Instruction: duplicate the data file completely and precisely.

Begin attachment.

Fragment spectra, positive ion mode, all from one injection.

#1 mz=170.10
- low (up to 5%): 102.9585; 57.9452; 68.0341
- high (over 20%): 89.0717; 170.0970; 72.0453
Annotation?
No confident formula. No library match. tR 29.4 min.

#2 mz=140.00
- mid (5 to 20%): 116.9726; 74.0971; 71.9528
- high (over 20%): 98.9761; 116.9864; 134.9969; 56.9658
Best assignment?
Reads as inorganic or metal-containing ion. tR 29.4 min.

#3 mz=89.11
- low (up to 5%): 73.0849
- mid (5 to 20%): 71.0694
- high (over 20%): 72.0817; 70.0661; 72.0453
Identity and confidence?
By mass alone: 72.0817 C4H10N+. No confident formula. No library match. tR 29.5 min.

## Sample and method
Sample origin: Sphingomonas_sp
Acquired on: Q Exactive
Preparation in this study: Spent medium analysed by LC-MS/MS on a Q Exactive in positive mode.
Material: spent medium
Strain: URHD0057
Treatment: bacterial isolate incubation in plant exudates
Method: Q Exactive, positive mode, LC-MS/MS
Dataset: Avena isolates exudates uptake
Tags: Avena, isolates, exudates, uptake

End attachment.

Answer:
Fragment spectra, positive ion mode, all from one injection.

#1 mz=170.10
- low (up to 5%): 102.9585; 57.9452; 68.0341
- high (over 20%): 89.0717; 170.0970; 72.0453
Annotation?
No confident formula. No library match. tR 29.4 min.

#2 mz=140.00
- mid (5 to 20%): 116.9726; 74.0971; 71.9528
- high (over 20%): 98.9761; 116.9864; 134.9969; 56.9658
Best assignment?
Reads as inorganic or metal-containing ion. tR 29.4 min.

#3 mz=89.11
- low (up to 5%): 73.0849
- mid (5 to 20%): 71.0694
- high (over 20%): 72.0817; 70.0661; 72.0453
Identity and confidence?
By mass alone: 72.0817 C4H10N+. No confident formula. No library match. tR 29.5 min.

## Sample and method
Sample origin: Sphingomonas_sp
Acquired on: Q Exactive
Preparation in this study: Spent medium analysed by LC-MS/MS on a Q Exactive in positive mode.
Material: spent medium
Strain: URHD0057
Treatment: bacterial isolate incubation in plant exudates
Method: Q Exactive, positive mode, LC-MS/MS
Dataset: Avena isolates exudates uptake
Tags: Avena, isolates, exudates, uptake